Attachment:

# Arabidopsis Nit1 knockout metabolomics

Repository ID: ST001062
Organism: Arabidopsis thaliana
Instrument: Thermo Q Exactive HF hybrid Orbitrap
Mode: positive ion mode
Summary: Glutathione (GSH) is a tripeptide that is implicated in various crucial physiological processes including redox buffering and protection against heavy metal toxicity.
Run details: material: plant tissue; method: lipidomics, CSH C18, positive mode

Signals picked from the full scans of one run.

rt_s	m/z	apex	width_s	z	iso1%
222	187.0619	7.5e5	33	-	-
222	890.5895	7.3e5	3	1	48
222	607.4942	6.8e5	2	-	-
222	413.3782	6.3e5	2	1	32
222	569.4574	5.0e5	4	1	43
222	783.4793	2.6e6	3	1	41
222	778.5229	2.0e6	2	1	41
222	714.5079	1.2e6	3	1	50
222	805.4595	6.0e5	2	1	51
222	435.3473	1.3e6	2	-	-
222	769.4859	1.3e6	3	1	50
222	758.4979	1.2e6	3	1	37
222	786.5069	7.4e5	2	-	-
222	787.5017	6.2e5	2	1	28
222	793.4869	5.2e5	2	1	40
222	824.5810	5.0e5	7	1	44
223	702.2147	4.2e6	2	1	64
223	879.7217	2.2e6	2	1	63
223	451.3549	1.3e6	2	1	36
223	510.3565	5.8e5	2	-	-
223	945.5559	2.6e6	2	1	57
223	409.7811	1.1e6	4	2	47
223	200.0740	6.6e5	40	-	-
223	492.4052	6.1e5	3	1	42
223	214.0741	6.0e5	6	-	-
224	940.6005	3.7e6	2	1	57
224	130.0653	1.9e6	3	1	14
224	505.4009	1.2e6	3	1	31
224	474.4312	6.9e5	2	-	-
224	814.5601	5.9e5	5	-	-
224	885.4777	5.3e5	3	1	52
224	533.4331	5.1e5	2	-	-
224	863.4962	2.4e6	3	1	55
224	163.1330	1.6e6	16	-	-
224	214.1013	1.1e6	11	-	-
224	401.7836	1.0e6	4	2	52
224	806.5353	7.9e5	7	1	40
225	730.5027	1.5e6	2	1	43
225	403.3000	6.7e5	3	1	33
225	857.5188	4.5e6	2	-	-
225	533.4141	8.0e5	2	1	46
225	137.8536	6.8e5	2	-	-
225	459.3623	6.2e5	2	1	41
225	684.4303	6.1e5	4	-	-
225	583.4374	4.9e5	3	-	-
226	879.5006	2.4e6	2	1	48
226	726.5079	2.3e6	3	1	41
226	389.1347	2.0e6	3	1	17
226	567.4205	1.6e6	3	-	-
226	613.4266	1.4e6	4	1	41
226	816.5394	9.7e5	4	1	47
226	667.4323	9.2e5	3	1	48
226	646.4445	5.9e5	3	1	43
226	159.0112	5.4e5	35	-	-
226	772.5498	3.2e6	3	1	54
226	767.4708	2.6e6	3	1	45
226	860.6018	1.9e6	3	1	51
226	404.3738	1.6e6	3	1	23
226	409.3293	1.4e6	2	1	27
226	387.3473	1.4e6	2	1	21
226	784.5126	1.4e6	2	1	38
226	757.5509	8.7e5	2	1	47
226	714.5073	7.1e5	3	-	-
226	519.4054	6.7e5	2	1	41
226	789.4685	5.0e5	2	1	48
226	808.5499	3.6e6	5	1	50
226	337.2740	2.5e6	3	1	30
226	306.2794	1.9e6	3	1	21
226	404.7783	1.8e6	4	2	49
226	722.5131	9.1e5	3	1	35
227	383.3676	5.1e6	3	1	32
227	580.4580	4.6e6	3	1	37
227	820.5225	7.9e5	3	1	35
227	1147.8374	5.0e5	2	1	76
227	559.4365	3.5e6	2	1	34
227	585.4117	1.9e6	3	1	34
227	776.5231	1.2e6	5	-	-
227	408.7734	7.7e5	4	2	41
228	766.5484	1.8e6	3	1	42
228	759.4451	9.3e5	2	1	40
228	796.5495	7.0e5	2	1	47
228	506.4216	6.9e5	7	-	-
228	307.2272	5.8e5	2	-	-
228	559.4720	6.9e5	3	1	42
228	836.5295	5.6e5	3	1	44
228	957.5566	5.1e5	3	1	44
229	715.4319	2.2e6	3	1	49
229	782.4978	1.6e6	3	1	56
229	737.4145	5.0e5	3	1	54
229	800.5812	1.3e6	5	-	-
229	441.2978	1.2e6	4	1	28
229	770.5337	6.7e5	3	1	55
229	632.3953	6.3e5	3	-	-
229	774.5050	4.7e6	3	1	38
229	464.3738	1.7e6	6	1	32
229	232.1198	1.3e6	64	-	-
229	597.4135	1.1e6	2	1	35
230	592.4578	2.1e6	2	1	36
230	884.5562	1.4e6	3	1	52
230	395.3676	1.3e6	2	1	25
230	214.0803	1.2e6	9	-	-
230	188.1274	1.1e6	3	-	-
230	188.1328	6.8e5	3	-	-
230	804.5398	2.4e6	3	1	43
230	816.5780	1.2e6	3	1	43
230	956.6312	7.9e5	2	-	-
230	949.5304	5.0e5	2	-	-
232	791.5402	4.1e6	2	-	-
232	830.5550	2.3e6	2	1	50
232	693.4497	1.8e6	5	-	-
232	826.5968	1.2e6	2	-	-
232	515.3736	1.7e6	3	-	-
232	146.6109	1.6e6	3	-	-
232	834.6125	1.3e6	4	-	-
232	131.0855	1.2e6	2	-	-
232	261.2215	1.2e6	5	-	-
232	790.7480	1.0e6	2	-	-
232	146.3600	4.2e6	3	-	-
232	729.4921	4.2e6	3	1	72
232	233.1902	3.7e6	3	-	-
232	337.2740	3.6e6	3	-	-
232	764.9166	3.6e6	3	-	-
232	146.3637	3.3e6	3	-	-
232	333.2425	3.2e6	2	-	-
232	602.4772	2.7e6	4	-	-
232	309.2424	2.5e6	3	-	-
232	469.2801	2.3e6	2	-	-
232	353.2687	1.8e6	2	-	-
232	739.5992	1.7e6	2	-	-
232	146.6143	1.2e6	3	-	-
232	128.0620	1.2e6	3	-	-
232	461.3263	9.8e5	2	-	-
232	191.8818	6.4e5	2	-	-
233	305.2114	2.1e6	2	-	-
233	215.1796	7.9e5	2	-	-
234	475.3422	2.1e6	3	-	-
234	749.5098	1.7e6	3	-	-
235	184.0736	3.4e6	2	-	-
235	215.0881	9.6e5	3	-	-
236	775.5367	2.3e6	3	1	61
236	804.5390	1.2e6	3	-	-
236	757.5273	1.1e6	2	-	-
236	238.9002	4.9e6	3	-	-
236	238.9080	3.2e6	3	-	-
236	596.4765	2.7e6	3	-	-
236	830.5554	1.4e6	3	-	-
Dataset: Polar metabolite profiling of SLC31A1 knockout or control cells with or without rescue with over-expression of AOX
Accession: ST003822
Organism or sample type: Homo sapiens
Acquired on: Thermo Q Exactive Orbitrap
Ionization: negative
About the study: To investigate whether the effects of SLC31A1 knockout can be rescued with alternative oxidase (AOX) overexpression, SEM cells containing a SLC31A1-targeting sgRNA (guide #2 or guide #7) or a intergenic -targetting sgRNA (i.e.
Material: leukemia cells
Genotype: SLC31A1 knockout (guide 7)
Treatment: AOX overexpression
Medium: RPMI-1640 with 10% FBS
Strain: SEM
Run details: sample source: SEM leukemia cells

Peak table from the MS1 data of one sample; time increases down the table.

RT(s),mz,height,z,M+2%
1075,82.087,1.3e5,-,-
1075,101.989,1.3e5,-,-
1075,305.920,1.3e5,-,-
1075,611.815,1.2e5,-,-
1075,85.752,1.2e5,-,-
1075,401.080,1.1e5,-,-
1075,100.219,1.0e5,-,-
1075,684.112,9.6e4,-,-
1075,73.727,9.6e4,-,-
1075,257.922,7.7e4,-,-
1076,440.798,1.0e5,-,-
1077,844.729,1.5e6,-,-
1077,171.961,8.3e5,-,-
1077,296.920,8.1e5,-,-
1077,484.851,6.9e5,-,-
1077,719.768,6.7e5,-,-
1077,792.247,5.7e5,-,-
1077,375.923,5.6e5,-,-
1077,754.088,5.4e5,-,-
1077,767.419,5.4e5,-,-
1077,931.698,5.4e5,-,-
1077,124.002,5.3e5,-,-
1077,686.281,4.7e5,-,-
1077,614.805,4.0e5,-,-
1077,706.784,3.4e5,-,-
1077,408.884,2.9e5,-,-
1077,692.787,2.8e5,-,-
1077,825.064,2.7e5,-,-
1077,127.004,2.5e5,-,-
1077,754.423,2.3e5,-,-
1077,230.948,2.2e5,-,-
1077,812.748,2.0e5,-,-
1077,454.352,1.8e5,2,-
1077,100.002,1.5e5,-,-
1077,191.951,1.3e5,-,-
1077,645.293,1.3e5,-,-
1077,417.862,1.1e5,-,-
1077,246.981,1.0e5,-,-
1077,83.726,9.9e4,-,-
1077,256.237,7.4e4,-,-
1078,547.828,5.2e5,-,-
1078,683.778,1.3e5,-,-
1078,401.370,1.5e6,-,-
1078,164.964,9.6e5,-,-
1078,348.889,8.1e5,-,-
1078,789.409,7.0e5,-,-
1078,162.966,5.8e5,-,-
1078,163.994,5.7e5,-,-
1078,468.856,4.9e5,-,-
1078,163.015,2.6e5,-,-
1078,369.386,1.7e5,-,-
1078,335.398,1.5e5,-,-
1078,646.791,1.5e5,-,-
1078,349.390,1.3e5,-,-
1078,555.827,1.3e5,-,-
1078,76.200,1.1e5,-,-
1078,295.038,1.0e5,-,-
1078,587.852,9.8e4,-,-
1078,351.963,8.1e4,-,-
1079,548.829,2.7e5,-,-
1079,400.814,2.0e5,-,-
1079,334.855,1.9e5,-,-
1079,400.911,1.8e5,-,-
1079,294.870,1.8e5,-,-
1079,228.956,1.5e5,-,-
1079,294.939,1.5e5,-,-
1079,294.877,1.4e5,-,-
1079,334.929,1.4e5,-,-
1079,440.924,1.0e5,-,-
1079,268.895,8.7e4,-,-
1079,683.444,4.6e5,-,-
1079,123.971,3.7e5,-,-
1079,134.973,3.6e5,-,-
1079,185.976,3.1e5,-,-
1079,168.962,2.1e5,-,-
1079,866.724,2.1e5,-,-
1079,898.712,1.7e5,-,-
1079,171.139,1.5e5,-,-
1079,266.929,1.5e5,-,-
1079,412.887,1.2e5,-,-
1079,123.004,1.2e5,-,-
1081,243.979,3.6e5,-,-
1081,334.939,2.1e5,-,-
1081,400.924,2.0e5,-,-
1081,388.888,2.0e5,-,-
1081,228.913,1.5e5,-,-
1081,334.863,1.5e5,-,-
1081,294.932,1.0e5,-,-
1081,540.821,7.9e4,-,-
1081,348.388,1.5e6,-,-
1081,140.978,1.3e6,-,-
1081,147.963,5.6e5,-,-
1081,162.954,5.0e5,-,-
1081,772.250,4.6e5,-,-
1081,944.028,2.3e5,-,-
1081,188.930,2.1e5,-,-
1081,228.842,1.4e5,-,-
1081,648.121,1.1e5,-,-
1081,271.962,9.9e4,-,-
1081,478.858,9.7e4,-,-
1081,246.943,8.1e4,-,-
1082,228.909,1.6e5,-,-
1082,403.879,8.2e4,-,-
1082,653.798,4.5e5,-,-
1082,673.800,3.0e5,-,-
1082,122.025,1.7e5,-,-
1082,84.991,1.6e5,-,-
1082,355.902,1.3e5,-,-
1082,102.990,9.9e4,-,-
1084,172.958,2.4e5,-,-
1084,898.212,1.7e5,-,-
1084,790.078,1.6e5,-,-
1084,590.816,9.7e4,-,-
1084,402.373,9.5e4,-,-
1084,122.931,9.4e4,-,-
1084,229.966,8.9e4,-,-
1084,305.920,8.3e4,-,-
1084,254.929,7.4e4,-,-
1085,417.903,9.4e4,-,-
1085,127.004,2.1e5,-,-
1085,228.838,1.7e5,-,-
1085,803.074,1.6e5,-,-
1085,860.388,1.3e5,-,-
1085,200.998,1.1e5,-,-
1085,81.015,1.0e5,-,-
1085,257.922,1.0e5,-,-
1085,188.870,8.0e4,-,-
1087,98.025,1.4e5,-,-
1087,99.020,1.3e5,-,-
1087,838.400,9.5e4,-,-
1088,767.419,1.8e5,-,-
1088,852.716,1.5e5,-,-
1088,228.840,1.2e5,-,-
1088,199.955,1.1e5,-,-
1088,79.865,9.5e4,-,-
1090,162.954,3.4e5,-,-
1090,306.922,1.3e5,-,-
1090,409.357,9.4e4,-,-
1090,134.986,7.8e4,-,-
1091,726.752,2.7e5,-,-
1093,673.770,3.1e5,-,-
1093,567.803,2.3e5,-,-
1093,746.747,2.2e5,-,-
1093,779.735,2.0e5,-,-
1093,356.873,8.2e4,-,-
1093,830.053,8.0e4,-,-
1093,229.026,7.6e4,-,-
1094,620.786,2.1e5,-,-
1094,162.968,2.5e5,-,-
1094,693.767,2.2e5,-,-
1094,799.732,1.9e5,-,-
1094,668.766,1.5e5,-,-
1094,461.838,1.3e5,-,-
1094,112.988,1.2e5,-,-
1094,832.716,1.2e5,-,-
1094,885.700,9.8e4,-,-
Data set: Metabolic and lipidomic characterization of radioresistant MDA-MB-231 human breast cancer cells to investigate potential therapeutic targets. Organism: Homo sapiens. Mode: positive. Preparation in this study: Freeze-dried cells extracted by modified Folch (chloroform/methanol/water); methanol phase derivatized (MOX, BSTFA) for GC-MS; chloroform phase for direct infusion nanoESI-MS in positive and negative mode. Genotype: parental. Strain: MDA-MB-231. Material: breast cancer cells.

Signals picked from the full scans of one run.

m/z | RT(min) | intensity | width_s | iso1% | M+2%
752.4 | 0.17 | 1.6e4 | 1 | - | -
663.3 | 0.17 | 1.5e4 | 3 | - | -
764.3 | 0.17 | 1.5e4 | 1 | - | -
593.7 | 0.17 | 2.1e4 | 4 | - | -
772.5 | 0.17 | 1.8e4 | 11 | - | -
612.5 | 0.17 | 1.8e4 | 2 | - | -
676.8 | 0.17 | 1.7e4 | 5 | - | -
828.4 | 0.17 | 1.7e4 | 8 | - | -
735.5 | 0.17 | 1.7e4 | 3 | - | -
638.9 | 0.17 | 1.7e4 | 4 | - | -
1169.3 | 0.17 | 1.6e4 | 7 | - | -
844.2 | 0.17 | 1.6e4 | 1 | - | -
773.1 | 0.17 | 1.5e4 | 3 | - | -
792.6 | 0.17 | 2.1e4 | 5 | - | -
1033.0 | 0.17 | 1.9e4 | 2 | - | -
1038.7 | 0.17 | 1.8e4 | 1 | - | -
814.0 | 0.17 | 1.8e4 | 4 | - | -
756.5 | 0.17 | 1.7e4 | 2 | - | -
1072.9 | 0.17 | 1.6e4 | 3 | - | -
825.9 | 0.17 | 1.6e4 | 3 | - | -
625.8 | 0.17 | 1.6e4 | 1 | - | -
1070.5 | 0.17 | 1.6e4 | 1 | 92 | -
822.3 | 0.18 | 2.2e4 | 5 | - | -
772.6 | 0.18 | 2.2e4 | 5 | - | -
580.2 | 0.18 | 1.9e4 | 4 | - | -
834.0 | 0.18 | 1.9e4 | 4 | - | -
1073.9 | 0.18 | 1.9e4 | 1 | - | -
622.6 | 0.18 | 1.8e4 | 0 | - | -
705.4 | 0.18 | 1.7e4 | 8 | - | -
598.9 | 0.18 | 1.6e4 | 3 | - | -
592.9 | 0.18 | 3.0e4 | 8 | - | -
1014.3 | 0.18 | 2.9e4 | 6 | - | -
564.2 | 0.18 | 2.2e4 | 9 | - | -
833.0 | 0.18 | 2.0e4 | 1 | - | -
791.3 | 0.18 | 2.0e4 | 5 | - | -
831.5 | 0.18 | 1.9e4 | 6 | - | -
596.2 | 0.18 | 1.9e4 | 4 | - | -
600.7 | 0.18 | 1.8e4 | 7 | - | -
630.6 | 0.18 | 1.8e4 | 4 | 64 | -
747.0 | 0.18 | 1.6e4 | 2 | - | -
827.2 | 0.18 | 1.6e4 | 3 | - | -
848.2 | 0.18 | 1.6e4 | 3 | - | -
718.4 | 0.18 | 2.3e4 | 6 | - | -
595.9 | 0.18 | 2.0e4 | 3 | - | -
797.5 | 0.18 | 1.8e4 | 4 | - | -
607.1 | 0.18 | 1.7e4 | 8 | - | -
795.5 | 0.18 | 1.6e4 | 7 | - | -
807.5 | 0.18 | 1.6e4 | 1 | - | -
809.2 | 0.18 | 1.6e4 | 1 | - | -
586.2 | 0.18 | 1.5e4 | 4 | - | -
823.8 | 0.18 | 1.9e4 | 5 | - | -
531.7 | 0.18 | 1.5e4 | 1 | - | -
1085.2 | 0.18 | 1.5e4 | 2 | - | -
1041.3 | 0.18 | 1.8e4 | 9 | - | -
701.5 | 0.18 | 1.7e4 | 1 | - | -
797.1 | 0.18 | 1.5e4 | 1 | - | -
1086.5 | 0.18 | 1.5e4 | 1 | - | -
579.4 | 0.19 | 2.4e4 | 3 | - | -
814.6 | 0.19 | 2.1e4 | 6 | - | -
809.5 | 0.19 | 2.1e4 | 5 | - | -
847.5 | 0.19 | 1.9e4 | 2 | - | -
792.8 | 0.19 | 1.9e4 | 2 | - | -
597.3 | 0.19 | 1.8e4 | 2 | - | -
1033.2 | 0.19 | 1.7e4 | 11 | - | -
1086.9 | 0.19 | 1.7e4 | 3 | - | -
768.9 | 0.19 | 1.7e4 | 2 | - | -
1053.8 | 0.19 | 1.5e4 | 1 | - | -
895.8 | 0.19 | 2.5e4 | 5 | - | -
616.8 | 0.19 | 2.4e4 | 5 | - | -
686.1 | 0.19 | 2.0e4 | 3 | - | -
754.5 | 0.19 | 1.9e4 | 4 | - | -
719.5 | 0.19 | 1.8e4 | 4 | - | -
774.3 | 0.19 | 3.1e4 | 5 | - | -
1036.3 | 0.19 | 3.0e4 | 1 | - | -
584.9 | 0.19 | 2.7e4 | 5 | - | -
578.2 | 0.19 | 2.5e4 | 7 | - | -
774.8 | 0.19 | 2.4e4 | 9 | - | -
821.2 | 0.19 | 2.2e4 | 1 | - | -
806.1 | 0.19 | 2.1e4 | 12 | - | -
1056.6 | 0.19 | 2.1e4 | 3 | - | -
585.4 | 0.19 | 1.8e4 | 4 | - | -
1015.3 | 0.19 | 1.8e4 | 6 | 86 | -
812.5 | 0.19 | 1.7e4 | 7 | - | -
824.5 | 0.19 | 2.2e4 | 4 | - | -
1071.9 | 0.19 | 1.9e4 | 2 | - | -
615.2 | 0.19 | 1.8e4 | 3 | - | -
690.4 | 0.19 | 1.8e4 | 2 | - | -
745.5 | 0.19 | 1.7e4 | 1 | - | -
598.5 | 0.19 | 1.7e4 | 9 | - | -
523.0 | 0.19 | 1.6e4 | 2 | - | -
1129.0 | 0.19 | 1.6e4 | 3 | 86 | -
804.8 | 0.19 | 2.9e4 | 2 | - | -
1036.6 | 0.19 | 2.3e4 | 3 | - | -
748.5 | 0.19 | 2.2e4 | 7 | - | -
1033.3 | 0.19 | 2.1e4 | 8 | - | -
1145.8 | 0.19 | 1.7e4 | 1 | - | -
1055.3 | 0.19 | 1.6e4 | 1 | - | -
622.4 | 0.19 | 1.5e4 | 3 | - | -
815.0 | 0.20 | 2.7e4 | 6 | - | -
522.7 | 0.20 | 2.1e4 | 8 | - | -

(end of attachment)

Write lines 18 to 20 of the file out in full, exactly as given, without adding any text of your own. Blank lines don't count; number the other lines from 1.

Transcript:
222	805.4595	6.0e5	2	1	51
222	435.3473	1.3e6	2	-	-
222	769.4859	1.3e6	3	1	50